I was in the #2 camp for a long time and resolved to change it last year. I’d dismissed the genre as old-fashioned and steadfastly traditional, but it’s not like rock isn’t also dominated by grumpy old men who lament their genre’s increasing isolation even as they quell any grassroots movements, dismiss new sounds and ideas as inauthentic, and balk at anyone who blasphemes against its sacred canon. Plus, I gravitate toward earnestness, gritty texture, and a “less is more” mentality when it comes to arrangements and production that emphasizes the core melodies. In my quest, Ashley Monroe’s LIKE A ROSE became one of my favorite records of the decade, and Brad Paisley’s low-key guitar wizardry and delicate balance of sly and sincere has not dulled over the course of 20 years. Recently, Caroline Spence’s MINT CONDITION slipped under way too many people’s radar in 2019: its poignant vignettes aching with maturity and introspection was a perfect complement for its dreamy atmosphere. “What You Don’t Know” and “Sometimes a Woman Is an Island” are some of the best songs you probably didn’t hear last year. All this to say I gave HEADLIGHT, the fourth record from this acclaimed Boston bluegrass act after a five-year hiatus, a shot, since it featured the same producer as MINT CONDITION, Dan Knobbler. With his help, Della Mae have taken risks with their new record, as its unapologetically feminist lyrics and dexterous fiddle solos mark the album as definitively theirs even as it spans across more genres than ever before.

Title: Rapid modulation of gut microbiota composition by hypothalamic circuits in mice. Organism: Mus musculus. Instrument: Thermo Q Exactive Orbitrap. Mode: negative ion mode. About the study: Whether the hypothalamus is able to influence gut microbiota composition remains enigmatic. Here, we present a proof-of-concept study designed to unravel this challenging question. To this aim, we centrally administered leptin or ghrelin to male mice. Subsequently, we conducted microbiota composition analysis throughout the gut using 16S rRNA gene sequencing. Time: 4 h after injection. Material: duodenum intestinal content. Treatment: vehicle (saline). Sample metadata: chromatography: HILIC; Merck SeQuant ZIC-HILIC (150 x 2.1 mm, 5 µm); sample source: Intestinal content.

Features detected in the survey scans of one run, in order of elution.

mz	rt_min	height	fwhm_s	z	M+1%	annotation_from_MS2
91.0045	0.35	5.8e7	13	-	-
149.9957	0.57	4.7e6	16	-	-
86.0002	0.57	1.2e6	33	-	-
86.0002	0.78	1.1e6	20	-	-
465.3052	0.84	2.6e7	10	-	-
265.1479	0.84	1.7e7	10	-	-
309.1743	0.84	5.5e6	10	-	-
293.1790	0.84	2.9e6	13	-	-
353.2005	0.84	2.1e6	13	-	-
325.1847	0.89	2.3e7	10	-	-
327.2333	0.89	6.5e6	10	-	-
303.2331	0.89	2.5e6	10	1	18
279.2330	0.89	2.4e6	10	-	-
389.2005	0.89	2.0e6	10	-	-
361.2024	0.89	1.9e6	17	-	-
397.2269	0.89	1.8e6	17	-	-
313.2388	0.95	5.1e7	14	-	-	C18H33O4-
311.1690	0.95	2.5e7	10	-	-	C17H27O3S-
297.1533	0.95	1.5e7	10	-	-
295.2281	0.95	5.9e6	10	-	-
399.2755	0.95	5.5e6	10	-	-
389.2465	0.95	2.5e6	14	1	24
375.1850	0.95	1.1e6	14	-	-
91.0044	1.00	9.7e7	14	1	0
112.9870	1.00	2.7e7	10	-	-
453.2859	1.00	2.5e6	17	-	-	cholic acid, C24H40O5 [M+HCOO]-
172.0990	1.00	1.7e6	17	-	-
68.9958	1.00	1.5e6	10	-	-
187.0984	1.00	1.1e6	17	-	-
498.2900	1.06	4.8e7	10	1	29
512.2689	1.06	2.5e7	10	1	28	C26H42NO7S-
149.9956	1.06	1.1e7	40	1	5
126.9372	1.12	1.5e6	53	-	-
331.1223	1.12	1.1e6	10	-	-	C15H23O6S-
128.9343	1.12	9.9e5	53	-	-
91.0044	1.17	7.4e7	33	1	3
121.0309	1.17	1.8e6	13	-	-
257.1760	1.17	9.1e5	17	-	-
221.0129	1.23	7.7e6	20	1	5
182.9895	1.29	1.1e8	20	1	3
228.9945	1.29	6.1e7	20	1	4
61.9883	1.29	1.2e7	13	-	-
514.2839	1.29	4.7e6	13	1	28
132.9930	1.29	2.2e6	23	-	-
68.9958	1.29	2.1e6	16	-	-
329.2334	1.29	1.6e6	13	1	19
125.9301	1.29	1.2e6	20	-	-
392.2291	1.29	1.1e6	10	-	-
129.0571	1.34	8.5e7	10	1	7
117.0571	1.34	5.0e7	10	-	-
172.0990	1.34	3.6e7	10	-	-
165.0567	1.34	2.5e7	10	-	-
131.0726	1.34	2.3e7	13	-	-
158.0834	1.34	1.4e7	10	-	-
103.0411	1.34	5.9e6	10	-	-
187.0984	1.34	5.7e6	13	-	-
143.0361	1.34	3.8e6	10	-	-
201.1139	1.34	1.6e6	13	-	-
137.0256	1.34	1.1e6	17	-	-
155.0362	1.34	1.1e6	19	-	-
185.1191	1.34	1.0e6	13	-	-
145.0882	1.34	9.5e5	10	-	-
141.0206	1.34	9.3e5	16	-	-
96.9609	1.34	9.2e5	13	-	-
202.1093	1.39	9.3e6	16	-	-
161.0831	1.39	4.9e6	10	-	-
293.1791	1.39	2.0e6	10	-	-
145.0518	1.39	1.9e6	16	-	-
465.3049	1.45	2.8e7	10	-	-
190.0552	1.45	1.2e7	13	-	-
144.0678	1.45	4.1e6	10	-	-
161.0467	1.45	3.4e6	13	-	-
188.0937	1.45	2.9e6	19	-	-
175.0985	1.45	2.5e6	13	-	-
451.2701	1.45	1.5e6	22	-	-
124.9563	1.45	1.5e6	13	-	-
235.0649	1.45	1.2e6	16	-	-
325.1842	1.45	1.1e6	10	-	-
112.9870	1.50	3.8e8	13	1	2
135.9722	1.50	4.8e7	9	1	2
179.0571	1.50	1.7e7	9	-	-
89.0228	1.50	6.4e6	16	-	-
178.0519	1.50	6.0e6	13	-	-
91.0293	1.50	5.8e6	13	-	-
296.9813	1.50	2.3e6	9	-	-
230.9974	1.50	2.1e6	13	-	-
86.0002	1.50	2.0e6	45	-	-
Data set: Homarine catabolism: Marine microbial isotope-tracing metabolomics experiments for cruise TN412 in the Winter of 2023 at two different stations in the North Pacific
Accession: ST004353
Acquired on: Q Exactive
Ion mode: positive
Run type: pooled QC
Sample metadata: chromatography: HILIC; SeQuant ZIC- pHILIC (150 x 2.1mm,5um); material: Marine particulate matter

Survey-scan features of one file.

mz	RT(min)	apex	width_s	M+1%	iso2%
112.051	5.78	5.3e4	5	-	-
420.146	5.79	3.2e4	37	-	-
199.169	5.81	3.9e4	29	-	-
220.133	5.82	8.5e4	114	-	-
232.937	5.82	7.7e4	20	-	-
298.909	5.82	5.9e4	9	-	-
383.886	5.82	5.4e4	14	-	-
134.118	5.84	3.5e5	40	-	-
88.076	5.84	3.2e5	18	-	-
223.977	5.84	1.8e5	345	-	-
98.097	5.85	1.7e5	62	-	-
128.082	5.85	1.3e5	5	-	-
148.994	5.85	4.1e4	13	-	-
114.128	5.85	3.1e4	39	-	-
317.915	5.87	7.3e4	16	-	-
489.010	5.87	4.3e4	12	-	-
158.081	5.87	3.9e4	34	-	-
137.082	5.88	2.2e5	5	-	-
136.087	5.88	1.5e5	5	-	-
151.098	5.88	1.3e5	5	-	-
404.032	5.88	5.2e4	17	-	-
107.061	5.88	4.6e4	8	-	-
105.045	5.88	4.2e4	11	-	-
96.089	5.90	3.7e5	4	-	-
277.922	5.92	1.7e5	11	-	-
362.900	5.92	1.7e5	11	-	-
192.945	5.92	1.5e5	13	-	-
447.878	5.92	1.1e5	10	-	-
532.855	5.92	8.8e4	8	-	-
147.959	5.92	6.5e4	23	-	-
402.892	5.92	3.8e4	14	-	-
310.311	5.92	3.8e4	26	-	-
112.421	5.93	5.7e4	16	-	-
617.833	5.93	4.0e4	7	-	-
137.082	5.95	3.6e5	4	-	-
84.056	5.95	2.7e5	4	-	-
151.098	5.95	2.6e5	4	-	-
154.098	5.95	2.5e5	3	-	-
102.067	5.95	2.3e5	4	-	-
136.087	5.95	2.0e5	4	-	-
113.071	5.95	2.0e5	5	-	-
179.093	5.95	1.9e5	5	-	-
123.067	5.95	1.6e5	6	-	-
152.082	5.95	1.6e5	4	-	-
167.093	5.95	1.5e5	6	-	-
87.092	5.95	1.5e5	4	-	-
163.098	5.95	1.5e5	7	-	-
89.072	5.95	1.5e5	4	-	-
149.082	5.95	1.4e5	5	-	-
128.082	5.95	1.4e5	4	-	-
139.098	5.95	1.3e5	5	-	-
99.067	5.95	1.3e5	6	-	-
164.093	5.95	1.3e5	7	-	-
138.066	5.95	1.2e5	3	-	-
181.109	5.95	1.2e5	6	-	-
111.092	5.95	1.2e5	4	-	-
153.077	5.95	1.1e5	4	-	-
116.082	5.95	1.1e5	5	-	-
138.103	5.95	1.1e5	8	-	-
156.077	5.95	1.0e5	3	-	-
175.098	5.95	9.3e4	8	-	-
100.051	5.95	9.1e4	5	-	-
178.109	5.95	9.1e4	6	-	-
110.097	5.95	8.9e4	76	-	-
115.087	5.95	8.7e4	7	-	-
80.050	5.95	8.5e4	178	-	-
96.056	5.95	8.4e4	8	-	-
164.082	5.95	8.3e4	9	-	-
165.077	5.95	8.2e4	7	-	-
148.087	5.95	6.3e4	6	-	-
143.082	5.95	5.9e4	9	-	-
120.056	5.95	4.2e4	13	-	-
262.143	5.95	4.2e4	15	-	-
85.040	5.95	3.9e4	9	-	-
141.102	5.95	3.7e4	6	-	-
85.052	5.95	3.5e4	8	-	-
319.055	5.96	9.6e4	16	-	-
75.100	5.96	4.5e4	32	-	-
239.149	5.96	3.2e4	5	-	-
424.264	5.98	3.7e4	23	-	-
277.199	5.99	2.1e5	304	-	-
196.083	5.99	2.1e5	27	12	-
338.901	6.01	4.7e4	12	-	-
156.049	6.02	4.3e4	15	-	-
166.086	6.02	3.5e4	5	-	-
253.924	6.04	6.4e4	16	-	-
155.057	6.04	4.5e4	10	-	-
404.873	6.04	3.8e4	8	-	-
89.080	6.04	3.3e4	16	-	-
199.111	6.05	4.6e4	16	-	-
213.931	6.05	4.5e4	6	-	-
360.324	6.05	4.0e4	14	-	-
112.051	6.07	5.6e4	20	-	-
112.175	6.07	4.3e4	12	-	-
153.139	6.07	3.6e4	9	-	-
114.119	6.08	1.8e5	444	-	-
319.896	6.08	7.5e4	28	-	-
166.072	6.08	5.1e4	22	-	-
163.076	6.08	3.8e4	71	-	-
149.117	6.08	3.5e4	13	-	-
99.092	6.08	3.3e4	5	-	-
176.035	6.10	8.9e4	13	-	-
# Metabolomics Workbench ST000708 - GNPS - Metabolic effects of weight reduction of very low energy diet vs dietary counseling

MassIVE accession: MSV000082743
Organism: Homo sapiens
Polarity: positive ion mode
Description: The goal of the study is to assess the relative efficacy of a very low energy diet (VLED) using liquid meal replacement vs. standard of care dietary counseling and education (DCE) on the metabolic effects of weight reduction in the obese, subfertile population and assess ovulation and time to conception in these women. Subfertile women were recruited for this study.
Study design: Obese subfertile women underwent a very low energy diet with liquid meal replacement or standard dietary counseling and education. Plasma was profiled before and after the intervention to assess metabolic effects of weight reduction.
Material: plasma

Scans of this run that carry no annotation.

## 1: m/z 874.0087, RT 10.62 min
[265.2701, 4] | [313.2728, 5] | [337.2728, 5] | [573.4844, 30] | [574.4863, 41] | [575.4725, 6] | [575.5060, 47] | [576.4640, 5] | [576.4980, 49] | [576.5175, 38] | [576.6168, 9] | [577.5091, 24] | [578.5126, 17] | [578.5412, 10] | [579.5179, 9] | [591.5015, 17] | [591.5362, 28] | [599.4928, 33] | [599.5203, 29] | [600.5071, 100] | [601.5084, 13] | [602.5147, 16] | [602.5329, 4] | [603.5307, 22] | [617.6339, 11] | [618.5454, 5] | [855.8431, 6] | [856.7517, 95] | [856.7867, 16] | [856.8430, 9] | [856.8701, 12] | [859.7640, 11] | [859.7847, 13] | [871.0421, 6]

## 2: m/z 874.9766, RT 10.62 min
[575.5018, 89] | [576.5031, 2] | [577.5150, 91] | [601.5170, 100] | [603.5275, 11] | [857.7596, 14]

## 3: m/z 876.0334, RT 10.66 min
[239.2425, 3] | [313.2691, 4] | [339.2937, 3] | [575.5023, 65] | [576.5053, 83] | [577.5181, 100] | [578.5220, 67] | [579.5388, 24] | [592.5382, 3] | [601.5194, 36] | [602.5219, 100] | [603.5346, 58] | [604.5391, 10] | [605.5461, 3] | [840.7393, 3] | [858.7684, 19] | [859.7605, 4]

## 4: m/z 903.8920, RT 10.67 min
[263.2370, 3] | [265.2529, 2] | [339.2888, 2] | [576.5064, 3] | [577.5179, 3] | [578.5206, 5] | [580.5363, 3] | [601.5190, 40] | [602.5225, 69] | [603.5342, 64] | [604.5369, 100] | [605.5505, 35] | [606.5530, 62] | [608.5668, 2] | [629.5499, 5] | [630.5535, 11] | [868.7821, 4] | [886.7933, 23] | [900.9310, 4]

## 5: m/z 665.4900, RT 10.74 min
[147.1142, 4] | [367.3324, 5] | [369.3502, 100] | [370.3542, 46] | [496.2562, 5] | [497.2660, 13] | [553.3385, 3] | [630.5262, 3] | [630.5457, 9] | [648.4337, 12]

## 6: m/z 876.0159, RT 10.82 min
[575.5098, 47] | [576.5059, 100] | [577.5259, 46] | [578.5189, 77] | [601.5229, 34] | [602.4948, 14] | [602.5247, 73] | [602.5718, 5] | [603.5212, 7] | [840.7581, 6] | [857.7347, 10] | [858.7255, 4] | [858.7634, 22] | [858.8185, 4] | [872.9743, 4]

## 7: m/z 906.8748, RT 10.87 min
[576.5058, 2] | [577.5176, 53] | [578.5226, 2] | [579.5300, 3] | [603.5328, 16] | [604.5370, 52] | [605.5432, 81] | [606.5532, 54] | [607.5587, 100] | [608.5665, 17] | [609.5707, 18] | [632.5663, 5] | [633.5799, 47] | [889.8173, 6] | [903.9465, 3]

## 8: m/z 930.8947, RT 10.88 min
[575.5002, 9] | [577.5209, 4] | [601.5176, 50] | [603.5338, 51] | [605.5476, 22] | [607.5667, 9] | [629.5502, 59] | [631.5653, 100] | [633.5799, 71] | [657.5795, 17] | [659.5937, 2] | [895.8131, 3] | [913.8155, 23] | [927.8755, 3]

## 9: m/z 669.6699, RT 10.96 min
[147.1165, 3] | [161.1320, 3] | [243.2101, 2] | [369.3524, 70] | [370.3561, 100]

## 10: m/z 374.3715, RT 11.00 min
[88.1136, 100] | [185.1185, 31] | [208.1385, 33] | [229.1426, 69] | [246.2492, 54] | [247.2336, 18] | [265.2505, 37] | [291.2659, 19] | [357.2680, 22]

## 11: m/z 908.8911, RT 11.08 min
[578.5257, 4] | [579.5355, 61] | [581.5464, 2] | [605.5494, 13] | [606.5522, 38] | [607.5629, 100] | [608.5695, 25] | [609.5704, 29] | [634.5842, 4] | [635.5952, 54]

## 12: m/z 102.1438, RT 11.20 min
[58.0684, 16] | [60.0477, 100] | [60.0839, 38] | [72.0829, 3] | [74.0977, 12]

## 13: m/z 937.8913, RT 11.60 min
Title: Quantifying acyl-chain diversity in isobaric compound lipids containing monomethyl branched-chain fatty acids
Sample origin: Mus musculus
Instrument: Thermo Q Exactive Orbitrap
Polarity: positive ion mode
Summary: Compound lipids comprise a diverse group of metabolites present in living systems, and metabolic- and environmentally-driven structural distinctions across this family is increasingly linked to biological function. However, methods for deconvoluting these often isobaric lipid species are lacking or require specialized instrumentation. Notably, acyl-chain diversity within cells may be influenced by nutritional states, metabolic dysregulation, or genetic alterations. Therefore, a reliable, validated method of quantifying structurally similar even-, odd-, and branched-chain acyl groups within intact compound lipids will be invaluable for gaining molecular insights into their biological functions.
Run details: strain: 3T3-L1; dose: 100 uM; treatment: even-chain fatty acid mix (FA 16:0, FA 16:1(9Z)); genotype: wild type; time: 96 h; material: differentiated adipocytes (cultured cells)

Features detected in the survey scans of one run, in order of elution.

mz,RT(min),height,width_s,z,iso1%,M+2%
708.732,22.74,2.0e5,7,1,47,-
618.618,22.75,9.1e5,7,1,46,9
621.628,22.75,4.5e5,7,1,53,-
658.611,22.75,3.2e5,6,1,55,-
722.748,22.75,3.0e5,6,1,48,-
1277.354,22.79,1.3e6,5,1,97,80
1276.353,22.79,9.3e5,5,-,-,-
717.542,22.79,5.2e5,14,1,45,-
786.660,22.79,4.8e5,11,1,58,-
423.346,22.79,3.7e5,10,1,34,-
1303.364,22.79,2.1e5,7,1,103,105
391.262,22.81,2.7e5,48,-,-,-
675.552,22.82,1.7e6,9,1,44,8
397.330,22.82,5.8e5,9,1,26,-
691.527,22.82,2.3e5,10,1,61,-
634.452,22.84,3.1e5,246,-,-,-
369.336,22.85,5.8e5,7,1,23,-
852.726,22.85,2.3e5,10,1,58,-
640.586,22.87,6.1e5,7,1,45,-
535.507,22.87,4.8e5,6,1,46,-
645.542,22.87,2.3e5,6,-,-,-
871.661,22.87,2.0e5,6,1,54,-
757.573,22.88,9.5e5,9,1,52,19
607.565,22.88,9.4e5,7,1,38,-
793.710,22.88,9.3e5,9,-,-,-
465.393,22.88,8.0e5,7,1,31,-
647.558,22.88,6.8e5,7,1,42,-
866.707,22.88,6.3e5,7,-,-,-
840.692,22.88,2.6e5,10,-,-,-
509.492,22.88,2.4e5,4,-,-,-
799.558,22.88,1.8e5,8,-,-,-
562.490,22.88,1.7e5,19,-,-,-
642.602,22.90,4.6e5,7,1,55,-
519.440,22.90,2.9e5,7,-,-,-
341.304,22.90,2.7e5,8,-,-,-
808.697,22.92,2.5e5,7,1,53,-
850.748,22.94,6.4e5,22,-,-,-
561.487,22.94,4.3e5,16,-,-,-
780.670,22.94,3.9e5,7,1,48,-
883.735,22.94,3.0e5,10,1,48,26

Knobbler’s influence is present and positive: subtle background texture and swells within a spacious mix that gives every banjo and guitar a presence and echo without bleeding into another. The only production mishap is “It’s About Time,” with a heavy drumbeat and too many synthetic background waves. Nevertheless, he makes the anthems like “Headlights” feel more powerful and the quieter moments like “Waiting For You” so much more devastating. Outside of a finale in “Wild One” that forces her into a hoarser tone than she’s used to, lead singer Celia Woodsmith has ironed out her occasional pitchiness and out-of-breath delivery into something that’s a lot smoother. It complements songs like “The Long Game” that are more fit for adult-alternative pop than country and the McCrary Sisters, a Christian gospel group who contribute pleasant harmonies and credibility to some attempts at soul. However, it’s the lyrics and subject on HEADLIGHT that deserve the most attention. The title track, inspired by the Kavenaugh hearings, is a empathetic plea to listen to victims of sexual abuse, “Waiting For You” features a struggling with infertility even as her friends ask her when she’ll have kids, and “I Can’t Pretend” is about admitting that “we have not always been saints” in the face of the treatment of migrants. Even if there are a few production missteps and tonal inconsistencies, HEADLIGHT is an undeniable force of good for both the world and bluegrass, and it combines Della Mae’s forceful anthems and songwriting with Knobbler’s knack for textured, lively production into maybe not their best, but certainly their most interesting record. [Blake Michelle]